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by William Shakespeare

Hamlet Mortality Quotes

How we cite our quotes: (Act.Scene.Line) according to the Norton edition

Quote #7

Now, Hamlet, where's Polonius?

At supper.

At supper where?

Not where he eats, but where he is eaten. A
certain convocation of politic worms are e'en at
him. Your worm is your only emperor for diet. We
fat all creatures else to fat us, and we fat ourselves
for maggots. Your fat king and your lean beggar is
but variable service—two dishes but to one table.
That's the end. (4.3.19-28)

Hamlet tells Claudius that Polonius is "at supper," but what he really means is that Polonius is being eaten for supper. (There goes our appetite.) Is this part of his "antic disposition" or is this really how Hamlet sees things?

Quote #8

There on the pendent boughs her coronet weeds
Clamb'ring to hang, an envious sliver broke,
When down her weedy trophies and herself
Fell in the weeping brook. Her clothes spread wide,
And mermaid-like, awhile they bore her up,
Which time she chanted snatches of old lauds,
As one incapable of her own distress
Or like a creature native and endued
Unto that element. But long it could not be
Till that her garments, heavy with their drink,
Pull'd the poor wretch from her melodious lay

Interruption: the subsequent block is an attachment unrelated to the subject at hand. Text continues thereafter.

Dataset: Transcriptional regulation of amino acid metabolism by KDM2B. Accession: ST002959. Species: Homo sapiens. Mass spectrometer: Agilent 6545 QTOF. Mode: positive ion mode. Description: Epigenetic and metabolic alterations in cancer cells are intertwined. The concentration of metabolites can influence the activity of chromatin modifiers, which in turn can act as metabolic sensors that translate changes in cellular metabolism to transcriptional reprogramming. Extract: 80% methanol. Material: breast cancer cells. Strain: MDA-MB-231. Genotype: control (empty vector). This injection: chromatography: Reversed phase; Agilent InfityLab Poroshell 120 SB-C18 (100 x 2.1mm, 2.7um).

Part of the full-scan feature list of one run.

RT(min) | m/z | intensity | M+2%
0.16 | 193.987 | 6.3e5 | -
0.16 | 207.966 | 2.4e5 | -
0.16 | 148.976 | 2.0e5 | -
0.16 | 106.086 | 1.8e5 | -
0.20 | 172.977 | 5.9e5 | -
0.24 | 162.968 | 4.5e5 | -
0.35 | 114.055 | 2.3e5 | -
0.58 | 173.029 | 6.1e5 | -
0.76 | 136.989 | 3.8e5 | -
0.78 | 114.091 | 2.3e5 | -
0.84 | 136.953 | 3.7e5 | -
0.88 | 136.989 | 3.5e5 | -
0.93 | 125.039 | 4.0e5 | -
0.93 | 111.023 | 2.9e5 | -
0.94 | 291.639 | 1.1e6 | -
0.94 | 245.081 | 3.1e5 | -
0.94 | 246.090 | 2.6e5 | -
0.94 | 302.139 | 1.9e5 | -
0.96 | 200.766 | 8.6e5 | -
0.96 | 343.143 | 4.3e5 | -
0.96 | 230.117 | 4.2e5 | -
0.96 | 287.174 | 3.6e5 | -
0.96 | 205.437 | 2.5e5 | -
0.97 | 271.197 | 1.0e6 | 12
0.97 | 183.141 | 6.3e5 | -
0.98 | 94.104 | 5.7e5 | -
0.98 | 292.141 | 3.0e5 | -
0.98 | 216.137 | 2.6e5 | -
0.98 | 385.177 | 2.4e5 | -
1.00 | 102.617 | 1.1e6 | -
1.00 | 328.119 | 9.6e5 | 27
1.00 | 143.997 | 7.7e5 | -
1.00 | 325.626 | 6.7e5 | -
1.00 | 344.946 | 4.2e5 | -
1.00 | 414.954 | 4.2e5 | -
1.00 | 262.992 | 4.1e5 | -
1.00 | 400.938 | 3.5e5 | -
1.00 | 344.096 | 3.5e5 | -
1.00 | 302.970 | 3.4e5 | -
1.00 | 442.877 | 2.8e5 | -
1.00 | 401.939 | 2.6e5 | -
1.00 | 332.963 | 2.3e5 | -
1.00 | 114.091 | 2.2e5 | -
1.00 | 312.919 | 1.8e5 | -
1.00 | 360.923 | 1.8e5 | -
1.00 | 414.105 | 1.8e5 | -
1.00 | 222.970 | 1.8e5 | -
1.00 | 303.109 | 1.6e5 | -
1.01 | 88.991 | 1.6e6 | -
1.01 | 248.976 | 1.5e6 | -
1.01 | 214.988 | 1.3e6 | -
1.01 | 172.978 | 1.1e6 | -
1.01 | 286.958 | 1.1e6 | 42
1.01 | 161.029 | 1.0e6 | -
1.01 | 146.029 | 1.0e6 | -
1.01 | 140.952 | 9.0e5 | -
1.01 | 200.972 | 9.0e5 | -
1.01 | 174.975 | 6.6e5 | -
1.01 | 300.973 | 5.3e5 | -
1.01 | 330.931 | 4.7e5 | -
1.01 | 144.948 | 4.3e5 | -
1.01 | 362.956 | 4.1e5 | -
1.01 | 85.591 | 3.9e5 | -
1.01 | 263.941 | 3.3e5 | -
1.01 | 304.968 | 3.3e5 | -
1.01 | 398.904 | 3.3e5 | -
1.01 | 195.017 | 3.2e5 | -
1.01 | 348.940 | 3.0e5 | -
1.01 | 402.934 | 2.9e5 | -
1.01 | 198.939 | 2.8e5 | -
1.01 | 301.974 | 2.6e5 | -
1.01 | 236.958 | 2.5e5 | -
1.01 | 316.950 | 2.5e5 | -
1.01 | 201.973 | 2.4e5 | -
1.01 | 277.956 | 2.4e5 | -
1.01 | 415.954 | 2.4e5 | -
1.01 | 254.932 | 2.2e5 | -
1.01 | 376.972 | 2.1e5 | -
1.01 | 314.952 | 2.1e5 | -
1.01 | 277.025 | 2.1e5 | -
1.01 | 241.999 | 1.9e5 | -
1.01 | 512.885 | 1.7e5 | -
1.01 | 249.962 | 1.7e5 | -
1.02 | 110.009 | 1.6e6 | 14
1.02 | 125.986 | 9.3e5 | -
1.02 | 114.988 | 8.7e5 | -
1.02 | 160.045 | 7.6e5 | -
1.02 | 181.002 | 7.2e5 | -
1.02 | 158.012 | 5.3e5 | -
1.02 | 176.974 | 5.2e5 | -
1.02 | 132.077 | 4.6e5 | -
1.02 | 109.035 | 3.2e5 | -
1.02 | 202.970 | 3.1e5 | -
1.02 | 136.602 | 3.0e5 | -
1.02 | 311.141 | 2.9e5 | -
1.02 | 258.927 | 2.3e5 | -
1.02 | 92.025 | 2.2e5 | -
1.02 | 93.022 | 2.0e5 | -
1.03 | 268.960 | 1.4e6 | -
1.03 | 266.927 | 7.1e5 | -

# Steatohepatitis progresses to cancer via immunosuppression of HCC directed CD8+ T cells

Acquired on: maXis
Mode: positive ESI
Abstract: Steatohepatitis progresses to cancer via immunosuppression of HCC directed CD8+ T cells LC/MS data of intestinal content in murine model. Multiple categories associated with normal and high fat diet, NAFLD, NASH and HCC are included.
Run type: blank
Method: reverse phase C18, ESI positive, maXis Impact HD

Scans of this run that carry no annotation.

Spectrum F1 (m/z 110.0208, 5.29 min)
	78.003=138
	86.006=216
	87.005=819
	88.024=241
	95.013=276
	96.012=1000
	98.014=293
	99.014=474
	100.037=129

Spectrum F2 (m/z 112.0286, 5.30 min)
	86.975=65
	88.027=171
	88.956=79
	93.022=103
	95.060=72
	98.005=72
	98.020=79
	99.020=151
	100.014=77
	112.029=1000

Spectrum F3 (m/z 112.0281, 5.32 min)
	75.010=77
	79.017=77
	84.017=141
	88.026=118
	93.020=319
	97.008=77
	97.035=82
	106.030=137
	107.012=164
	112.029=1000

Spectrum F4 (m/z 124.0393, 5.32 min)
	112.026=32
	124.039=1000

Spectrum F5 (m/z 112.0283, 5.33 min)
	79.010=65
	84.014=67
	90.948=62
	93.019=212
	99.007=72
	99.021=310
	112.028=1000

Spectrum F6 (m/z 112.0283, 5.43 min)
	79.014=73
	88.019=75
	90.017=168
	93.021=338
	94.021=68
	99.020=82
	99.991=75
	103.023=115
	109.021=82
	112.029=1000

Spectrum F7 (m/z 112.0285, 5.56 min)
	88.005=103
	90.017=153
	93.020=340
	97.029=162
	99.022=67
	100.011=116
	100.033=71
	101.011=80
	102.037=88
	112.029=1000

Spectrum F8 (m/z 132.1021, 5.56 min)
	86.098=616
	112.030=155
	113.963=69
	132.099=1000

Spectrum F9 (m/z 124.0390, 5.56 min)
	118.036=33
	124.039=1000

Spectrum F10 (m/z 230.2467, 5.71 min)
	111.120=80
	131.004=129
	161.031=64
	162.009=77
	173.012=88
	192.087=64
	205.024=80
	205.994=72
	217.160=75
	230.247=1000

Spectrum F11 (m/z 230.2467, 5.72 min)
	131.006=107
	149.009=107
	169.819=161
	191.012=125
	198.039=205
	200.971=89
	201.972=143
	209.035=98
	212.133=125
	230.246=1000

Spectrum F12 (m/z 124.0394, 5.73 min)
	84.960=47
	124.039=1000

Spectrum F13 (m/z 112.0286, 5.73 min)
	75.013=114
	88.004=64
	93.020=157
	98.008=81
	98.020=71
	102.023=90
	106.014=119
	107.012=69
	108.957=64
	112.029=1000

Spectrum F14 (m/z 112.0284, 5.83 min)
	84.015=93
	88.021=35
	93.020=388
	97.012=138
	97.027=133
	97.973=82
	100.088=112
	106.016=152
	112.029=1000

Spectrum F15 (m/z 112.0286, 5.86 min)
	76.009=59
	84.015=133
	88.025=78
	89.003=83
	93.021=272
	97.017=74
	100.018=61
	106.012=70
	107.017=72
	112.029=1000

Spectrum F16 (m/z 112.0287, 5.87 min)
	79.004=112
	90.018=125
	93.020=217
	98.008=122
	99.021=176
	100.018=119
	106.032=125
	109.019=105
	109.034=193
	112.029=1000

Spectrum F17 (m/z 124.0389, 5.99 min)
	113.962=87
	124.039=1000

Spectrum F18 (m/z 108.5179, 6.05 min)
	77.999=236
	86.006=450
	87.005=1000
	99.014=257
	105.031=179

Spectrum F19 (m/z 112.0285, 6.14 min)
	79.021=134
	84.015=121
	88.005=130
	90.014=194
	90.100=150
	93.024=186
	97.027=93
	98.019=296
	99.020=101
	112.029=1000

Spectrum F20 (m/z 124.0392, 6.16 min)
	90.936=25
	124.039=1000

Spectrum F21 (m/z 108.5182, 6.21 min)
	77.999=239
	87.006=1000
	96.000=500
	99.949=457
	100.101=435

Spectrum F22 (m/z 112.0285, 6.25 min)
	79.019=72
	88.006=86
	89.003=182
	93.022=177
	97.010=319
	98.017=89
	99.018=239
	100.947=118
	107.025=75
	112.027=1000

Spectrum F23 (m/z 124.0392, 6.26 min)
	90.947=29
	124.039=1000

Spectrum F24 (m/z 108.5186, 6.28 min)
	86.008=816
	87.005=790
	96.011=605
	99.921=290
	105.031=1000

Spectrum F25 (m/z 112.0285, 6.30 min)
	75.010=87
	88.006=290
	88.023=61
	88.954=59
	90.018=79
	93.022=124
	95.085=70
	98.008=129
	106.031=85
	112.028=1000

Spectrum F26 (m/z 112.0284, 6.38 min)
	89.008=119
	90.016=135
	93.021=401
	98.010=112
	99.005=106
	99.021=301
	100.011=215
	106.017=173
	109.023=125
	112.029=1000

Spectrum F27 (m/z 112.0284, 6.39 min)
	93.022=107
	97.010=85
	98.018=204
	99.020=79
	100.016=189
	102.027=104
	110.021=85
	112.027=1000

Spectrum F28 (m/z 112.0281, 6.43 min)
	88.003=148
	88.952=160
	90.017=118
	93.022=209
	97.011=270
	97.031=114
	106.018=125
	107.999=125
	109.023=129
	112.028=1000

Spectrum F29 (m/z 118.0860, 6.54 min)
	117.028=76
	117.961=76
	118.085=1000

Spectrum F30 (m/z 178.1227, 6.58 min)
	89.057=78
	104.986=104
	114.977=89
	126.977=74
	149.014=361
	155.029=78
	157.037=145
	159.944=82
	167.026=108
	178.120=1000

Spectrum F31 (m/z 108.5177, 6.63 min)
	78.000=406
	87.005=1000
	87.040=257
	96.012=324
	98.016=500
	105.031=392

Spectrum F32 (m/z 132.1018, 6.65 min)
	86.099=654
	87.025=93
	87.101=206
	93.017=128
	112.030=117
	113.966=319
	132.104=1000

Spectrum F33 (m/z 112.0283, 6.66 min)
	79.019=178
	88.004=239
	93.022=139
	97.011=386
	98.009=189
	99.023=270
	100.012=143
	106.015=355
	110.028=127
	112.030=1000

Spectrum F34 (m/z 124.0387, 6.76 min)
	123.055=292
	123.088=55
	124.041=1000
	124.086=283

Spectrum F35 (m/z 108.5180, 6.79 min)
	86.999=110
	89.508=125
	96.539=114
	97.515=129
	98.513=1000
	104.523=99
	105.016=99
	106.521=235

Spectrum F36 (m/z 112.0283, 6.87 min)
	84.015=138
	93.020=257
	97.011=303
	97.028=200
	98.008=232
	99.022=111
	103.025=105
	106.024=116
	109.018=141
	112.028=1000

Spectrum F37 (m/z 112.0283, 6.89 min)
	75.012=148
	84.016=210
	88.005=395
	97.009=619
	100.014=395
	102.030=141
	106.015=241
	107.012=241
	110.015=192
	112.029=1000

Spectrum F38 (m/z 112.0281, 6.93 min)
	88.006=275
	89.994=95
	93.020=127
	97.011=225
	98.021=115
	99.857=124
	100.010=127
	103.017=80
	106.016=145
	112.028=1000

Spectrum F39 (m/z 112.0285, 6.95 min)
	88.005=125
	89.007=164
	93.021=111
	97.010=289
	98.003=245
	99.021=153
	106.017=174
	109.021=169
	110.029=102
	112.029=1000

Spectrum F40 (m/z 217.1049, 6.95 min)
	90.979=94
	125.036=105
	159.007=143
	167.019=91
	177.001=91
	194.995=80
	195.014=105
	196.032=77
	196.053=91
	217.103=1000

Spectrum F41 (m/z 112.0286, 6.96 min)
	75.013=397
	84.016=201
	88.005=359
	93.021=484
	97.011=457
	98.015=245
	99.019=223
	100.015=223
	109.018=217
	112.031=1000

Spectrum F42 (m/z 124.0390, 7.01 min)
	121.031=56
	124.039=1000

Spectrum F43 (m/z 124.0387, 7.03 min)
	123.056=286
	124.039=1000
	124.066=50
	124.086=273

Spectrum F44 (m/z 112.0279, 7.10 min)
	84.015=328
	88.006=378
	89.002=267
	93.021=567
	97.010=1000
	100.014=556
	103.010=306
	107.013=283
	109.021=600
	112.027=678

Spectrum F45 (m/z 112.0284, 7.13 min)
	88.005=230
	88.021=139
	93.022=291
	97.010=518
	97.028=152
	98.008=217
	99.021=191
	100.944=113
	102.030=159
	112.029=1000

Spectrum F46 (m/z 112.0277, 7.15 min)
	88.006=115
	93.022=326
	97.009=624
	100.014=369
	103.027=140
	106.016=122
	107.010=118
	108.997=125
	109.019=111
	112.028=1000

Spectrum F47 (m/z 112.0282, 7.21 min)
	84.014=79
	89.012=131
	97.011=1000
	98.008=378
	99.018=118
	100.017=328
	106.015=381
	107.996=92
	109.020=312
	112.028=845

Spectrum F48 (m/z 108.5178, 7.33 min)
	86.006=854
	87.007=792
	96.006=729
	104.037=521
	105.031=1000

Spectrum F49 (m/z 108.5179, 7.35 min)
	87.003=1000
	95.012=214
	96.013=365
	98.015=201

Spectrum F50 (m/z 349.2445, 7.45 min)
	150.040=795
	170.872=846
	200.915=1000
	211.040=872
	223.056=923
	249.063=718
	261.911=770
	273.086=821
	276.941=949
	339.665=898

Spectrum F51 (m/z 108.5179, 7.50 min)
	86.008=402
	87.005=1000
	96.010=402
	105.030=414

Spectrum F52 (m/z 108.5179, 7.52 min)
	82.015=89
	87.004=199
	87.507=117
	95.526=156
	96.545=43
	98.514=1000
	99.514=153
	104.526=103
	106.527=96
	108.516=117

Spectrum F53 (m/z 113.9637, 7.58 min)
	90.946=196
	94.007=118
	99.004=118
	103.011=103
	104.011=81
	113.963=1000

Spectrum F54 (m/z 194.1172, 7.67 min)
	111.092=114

To muddy death.

Sure, all this detail makes us wonder if Gertrude didn't actually witness Ophelia's death—and, if so, why didn't she pull the poor girl out? But, we're a little more interested in the way she describes the death, all peaceful and lovely and honestly a little erotic. Is Ophelia sexier in death than she was in life?

Quote #9

Is she to be buried in Christian burial,
when she willfully seeks her own salvation?
I tell thee she is. Therefore make her grave
straight. The crowner hath sat on her and finds it
Christian burial.
Will you ha' the truth on 't? If this had not been
a gentlewoman, she should have been buried out o'
Christian burial.
(5.1.1-5; 24-26)

According to the two gravediggers or "Clowns," Ophelia has committed suicide—not cool with Christians, and usually means that you don't get a proper burial. Luckily, money talks, and Ophelia's family pulled some strings to get her a religious burial. Hamlet thinks that death affects everyone the same, but maybe it doesn't: rich people even get to die differently.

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